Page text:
Furnace Efficiency

Posted by Jim Harless on Wed, Nov 28, 2012 @ 09:11 AM

High Efficiency Furnace Vent

With new efficiency rules going into effect next year for gas furnaces, this is a good time to discuss furnace efficiency and how those rules will impact homeowners.

First, let's look at the differences between standard efficiency gas furnaces and high efficiency gas furnaces.

Standard efficiency gas furnaces are generally rated at or near 80% A.F.U.E. which stands for "Annual Fuel Utilization Efficiency". This means that 80% of the heat produced through combustion is used to heat your home while the remaining 20% is lost with the combustion products through the flue. The "flue" is the vent that escorts the combustion products out of your home. Those combustion products include steam (water), carbon dioxide, carbon monoxide, and various other gases. The flues for the standard efficiency gas furnaces are typically one of two types. They are "Mason" or "B-Vent". Mason flues are brick or masonry block chimneys that vent the combustion products to the roof. B-Vent flues are double-walled metal pipe that also vent the combustion products to the roof. Both "Mason" and "B-Vent" flues may be "common vented". Which means they provide venting for more than one gas appliance. Typically, you will find a furnace and water heater "common vented". 

High efficiency gas furnaces, also known as "Condensing Furnaces", generally fall between 90% and 97% A.F.U.E.  For example, if your furnace is rated at 95% A.F.U.E., then 95% of heat produced through the combustion process is used for heating your home, while only 5% is lost through the flue.  High efficiency condensing gas furnaces differ from the standard efficiency models in several ways.  The primary difference is the manner in which they are vented.  Since the heat lost through the flue of a high efficiency condensing furnace is a lot less than the heat lost through the flue on a standard efficiency furnace, the steam is much cooler on the high efficiency condensing furnaces.  So much cooler that the steam condenses into liquid water.  This is a big problem for venting into masonry or b-vent flues.  The solution is to vent the flue gases through water-tight, sealed pvc piping.  This requires a dedicated pvc flue and does not allow for a "common vent" option.  The pvc exhaust and intake (when necessary) are usually sidewall vented as shown in the picture above.  The high efficiency gas furnaces also require a condensate drain to remove the water produced by the furnace. 

 Now that we have an understanding of some of the differences between standard efficiency gas furnaces and high efficiency condensing gas furnaces, let's look at the new "Direct Final Rule" enacted by the U.S. Dept. of Energy that will be taking effect May 1, 2013.

This "Direct Final Rule" is known formally as "Residential Furnaces and Central Air Conditioners and Heat Pumps Direct Final Rule" can be found here :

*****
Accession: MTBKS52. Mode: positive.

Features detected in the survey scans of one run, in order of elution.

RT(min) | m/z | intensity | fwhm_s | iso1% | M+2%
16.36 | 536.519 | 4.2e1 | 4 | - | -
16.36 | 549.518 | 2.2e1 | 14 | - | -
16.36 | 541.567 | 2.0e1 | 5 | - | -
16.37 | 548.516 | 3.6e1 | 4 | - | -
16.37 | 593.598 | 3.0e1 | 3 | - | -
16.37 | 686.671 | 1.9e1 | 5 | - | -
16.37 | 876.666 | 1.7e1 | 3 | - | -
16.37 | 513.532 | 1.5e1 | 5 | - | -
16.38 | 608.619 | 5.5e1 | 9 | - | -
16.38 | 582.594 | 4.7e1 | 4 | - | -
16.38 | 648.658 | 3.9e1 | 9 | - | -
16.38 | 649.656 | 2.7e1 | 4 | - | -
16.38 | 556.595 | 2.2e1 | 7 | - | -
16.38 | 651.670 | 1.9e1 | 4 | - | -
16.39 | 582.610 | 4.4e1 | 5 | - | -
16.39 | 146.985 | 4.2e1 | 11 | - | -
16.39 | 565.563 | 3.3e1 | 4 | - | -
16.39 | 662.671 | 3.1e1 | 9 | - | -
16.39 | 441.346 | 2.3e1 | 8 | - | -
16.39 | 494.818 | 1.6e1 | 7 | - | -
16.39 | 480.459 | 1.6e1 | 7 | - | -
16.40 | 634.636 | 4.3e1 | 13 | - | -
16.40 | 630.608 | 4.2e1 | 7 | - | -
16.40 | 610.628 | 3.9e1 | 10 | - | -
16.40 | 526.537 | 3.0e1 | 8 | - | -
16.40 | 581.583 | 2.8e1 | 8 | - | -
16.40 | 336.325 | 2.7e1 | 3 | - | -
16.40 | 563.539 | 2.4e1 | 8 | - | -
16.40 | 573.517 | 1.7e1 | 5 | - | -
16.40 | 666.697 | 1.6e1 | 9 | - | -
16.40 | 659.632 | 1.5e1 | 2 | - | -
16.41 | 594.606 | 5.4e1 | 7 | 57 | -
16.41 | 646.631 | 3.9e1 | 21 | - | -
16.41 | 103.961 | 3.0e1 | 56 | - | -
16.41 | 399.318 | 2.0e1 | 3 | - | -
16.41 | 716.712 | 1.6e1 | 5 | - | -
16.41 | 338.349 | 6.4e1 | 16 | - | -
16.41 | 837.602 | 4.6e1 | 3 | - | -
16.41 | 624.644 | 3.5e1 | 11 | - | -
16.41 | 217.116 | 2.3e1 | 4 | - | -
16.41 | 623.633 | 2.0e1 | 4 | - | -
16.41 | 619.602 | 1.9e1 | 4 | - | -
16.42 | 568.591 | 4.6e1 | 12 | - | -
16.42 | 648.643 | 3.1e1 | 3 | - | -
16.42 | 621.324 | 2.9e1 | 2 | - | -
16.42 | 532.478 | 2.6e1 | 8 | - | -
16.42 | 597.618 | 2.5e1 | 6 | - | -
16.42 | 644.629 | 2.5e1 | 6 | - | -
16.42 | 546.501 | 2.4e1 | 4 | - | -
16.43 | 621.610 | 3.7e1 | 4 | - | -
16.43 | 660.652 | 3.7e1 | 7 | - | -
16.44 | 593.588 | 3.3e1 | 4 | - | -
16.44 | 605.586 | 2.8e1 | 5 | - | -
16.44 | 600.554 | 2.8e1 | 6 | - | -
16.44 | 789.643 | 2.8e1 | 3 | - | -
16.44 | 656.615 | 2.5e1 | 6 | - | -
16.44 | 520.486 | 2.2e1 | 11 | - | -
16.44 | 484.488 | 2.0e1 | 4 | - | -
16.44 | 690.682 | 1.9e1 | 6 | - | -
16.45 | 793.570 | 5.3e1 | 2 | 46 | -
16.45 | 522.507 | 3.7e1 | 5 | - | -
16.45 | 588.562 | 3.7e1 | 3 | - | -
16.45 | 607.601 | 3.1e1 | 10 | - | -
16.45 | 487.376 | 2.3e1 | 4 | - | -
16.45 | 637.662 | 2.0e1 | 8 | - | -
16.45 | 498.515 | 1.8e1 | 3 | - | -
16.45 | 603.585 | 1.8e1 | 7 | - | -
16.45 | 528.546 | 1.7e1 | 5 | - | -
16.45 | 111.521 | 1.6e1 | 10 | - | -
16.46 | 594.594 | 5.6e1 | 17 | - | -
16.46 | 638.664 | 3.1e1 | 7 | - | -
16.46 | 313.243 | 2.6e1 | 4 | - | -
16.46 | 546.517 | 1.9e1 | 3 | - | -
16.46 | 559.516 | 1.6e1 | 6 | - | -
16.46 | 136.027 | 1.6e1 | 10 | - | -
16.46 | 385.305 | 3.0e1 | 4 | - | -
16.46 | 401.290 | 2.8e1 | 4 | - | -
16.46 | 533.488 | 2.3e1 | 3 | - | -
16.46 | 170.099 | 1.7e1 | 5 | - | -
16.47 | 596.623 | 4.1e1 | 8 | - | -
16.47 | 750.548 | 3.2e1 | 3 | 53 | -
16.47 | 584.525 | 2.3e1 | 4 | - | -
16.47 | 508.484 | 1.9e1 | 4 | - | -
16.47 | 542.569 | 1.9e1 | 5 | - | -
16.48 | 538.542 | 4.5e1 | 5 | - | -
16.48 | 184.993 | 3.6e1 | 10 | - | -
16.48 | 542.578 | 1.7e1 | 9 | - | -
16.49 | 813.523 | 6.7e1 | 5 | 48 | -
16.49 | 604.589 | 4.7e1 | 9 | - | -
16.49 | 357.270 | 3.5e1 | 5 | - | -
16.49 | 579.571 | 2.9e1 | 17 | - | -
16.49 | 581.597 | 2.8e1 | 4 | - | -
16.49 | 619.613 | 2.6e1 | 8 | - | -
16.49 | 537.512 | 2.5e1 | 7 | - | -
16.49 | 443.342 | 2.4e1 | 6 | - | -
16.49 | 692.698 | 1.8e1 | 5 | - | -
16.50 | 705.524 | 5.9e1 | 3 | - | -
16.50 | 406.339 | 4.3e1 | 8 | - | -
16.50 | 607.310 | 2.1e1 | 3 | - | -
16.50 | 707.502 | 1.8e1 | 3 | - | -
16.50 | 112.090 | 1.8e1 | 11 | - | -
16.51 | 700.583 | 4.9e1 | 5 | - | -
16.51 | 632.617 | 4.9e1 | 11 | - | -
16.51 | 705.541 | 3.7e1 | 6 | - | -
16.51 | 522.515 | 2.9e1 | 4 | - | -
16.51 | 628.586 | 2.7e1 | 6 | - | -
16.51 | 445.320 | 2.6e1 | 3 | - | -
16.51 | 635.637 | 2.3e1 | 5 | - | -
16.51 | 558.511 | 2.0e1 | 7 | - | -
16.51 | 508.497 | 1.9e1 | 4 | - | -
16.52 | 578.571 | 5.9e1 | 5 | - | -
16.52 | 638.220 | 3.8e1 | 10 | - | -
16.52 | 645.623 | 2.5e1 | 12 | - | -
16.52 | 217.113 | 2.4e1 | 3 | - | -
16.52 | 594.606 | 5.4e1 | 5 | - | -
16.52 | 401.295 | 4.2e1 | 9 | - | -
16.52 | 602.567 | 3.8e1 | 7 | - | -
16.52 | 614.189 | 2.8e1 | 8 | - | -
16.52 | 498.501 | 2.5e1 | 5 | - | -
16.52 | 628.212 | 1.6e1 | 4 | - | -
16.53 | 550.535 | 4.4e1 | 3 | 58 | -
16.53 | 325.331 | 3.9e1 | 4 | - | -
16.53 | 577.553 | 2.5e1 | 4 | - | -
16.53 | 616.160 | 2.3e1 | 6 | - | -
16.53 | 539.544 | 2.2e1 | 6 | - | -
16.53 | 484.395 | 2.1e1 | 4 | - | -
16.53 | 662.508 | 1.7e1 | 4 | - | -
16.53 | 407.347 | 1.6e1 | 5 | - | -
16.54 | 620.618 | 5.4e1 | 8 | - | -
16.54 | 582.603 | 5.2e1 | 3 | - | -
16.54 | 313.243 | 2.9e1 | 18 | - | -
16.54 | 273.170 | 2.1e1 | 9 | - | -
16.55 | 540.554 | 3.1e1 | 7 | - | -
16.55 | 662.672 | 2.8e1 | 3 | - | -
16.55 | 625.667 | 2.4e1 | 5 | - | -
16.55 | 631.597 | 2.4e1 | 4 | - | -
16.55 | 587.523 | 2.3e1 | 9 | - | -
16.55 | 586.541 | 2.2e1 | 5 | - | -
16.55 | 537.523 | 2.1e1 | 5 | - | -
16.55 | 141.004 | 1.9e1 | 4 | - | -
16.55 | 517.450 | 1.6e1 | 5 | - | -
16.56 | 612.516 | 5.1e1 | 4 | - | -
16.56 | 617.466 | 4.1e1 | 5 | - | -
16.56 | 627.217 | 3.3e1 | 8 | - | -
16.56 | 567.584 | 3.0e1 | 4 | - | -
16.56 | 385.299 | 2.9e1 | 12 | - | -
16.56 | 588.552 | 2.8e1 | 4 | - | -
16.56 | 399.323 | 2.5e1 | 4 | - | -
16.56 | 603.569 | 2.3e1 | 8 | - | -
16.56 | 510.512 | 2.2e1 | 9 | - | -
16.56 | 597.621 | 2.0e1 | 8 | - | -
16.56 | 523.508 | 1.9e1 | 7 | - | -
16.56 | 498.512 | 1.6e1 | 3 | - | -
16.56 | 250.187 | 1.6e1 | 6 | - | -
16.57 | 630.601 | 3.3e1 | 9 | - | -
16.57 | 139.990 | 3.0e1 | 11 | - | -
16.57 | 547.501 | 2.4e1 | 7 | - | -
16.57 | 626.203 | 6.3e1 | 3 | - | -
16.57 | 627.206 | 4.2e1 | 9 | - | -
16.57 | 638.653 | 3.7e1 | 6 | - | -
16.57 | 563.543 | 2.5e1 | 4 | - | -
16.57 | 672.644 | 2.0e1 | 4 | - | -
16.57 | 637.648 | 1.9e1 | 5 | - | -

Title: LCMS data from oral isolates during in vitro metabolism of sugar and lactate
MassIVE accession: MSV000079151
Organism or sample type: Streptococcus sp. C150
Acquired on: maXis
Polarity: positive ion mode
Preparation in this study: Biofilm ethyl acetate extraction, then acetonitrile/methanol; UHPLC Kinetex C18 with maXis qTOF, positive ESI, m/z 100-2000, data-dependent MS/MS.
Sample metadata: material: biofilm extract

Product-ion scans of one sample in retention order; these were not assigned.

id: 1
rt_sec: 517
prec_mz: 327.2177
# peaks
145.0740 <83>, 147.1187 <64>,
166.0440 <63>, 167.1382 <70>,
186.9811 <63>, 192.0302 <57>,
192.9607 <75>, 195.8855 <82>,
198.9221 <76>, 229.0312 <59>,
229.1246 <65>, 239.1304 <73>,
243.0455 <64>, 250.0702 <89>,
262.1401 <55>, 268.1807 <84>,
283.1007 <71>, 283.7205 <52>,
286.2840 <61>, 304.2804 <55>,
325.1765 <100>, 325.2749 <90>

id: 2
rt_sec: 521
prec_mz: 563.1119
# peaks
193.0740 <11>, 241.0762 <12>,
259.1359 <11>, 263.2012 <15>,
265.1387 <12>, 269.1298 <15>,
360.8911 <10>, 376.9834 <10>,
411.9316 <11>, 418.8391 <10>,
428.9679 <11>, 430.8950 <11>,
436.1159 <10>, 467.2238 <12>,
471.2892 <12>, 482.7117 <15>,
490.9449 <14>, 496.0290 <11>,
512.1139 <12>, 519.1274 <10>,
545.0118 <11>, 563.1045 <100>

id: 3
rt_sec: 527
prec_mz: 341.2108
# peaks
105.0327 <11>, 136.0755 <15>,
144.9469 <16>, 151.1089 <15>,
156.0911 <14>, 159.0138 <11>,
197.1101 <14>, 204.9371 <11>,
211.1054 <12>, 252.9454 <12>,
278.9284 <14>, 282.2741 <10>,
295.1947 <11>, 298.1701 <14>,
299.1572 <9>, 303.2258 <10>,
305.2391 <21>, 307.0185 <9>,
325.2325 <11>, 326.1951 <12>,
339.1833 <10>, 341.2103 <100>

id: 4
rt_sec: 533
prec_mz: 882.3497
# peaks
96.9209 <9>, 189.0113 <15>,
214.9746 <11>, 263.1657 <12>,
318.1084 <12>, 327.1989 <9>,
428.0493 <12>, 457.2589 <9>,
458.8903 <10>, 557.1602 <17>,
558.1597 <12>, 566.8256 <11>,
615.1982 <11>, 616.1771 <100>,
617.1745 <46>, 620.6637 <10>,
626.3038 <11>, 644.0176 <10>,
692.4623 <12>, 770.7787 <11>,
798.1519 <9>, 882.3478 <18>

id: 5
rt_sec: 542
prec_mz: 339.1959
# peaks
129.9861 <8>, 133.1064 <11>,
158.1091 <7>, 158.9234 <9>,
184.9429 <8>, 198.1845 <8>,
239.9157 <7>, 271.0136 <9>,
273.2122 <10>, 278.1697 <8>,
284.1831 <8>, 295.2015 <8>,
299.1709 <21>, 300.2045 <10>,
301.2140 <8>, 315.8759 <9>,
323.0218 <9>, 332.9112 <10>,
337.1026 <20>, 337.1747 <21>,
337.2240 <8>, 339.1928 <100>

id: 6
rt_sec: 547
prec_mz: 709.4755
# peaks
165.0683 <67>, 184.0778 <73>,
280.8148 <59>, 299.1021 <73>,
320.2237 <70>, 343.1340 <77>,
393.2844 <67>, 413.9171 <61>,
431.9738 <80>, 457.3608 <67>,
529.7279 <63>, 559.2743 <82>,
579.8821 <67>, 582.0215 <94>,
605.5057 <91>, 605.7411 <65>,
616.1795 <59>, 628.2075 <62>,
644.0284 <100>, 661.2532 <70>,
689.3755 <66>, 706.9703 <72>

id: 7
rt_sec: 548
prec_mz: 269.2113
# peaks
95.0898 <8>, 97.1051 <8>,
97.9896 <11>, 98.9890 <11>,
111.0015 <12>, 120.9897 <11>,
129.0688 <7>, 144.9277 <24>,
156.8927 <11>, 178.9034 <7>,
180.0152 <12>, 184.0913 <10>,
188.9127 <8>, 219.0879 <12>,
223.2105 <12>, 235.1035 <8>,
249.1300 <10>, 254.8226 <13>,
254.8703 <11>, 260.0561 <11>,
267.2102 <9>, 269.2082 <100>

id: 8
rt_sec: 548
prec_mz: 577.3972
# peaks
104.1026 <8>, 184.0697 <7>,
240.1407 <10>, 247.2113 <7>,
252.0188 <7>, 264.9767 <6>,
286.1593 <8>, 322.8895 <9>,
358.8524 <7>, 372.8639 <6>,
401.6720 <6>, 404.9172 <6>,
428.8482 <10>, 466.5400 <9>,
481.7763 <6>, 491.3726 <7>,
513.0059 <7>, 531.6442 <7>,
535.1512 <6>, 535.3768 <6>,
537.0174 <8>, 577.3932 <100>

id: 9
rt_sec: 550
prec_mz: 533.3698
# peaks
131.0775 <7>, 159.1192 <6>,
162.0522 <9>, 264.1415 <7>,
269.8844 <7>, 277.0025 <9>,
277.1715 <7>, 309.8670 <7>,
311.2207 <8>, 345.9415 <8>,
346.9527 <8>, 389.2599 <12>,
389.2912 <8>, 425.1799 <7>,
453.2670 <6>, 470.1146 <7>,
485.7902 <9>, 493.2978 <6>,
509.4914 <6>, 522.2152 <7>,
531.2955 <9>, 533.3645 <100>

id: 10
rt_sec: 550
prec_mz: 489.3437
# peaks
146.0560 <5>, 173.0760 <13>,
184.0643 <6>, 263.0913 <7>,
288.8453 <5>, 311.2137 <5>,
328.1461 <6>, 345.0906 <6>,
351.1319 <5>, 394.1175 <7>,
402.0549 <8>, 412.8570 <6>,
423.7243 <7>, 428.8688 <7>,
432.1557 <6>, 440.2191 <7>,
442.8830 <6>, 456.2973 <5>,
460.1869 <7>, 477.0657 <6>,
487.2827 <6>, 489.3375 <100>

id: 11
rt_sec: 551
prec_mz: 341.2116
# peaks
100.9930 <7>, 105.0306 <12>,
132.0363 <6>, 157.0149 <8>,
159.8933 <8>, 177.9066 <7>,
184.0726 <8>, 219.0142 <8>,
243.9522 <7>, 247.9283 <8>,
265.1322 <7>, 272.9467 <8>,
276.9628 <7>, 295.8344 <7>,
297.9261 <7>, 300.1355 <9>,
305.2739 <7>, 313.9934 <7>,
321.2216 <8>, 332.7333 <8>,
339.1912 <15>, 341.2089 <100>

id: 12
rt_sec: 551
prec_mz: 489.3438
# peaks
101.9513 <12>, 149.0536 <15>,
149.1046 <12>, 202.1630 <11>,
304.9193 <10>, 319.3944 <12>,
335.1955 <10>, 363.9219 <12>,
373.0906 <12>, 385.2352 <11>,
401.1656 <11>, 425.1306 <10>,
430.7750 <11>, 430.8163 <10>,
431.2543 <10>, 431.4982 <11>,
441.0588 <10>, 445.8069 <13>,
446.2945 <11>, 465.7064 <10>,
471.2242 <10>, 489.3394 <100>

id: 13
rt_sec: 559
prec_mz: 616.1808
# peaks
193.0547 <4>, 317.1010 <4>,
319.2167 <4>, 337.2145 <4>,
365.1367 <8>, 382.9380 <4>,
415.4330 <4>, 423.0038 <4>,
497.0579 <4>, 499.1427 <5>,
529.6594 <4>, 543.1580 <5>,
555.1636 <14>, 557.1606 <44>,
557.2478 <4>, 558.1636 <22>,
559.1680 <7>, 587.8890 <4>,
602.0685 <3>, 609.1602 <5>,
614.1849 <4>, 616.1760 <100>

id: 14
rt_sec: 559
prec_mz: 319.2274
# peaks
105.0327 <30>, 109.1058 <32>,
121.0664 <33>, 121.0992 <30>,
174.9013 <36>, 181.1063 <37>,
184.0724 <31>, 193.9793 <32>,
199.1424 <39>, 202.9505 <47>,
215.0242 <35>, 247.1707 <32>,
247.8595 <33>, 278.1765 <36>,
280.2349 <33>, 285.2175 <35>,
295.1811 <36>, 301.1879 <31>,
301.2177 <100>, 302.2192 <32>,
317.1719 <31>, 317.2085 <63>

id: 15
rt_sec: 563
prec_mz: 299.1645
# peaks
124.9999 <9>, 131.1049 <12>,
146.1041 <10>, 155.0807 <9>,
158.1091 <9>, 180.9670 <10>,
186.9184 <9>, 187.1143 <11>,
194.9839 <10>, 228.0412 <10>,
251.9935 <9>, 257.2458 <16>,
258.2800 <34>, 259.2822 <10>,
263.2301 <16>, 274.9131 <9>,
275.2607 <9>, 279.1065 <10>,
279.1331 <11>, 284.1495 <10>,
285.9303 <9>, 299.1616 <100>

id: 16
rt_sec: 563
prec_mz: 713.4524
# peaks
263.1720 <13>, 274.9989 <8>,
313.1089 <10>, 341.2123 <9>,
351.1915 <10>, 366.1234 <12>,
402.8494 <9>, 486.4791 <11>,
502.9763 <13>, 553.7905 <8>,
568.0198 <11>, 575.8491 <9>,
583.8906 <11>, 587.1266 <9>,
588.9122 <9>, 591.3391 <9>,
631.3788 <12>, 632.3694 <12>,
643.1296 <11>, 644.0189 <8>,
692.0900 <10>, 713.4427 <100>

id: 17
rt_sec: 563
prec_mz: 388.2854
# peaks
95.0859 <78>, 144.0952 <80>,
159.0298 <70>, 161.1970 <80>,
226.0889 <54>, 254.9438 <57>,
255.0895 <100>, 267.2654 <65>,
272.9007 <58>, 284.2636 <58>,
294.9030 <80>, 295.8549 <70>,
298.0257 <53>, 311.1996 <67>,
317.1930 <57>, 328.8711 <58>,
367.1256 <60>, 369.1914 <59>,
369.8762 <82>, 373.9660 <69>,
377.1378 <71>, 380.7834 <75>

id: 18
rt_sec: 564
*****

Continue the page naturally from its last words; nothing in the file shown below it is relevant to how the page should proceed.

Also, you can find info on this site to bring awareness to the end consumer :


The most important impact of this rule that will affect residents of the state of Ohio and other northern states is the requirement that the minimum efficiency for new furnaces will be 90% or higher.  This means that the standard 80% efficiency furnaces will no longer be allowed to be installed after May 1, 2013. 

When I first heard of this rule, a problem immediately came to mind.  Some residences do not have an exterior wall near the furnace to pipe the sidewall vent required for the high efficiency condensing gas furnaces.  In particular, multi-family dwellings such as apartments, townhomes, and condos typically have a centrally located utility room with no access to an exterior wall for the sidewall vent.  I see this creating an additional expense to the homeowner in addition to the normally higher cost of installing a high efficiency condensing gas furnace.  The piping will need to be installed thru living rooms, kitchens, etc... and then soffitted to enclose the piping from view.  Other alternatives would involve replacing an existing standard efficiency gas furnace with an electric furnace and/or heat pump.  Personally, I would not consider that an improvement, just a way around the sidewall venting issue.  I am hoping that an ammendment to rule will be coming in the future, but I'm not holding my breath.  I'm all for conserving our energy, but feasibility must be considered.  I would think that excluding multi-family dwellings from the rule would go a long way in helping alleviate the problems that will arise from this rule.  Also, maybe a provision for certain single family homes without a good option for the sidewall venting as well.  And, then only for retrofit installations.  New builds can plan the high efficiency model furnaces into the contruction.

 There is more I could say, but I think this will suffice.

If you have an older standard efficiency furnace and have no access to an exterior wall, then now may a good time to consider installing a new standard efficiency model while there is still time left.  The last day to install a standard efficiency furnace is April 30, 2013.

In light of everything mentioned here you would think I don't like high efficiency furnaces, but not so.  I always look the high efficiency option first for my customers and give them all the of the pros and cons to allow them to make an informed and educated decision for themselves.  Usually, the only downside to the high efficiency models is the higher cost.

If you live in the central ohio area, you can call us for a free estimate to replace your existing furnace at 614-837-5062.

-Jim Harless III


Topics: Heating and Cooling Tips, Furnace Efficiency, furnace repair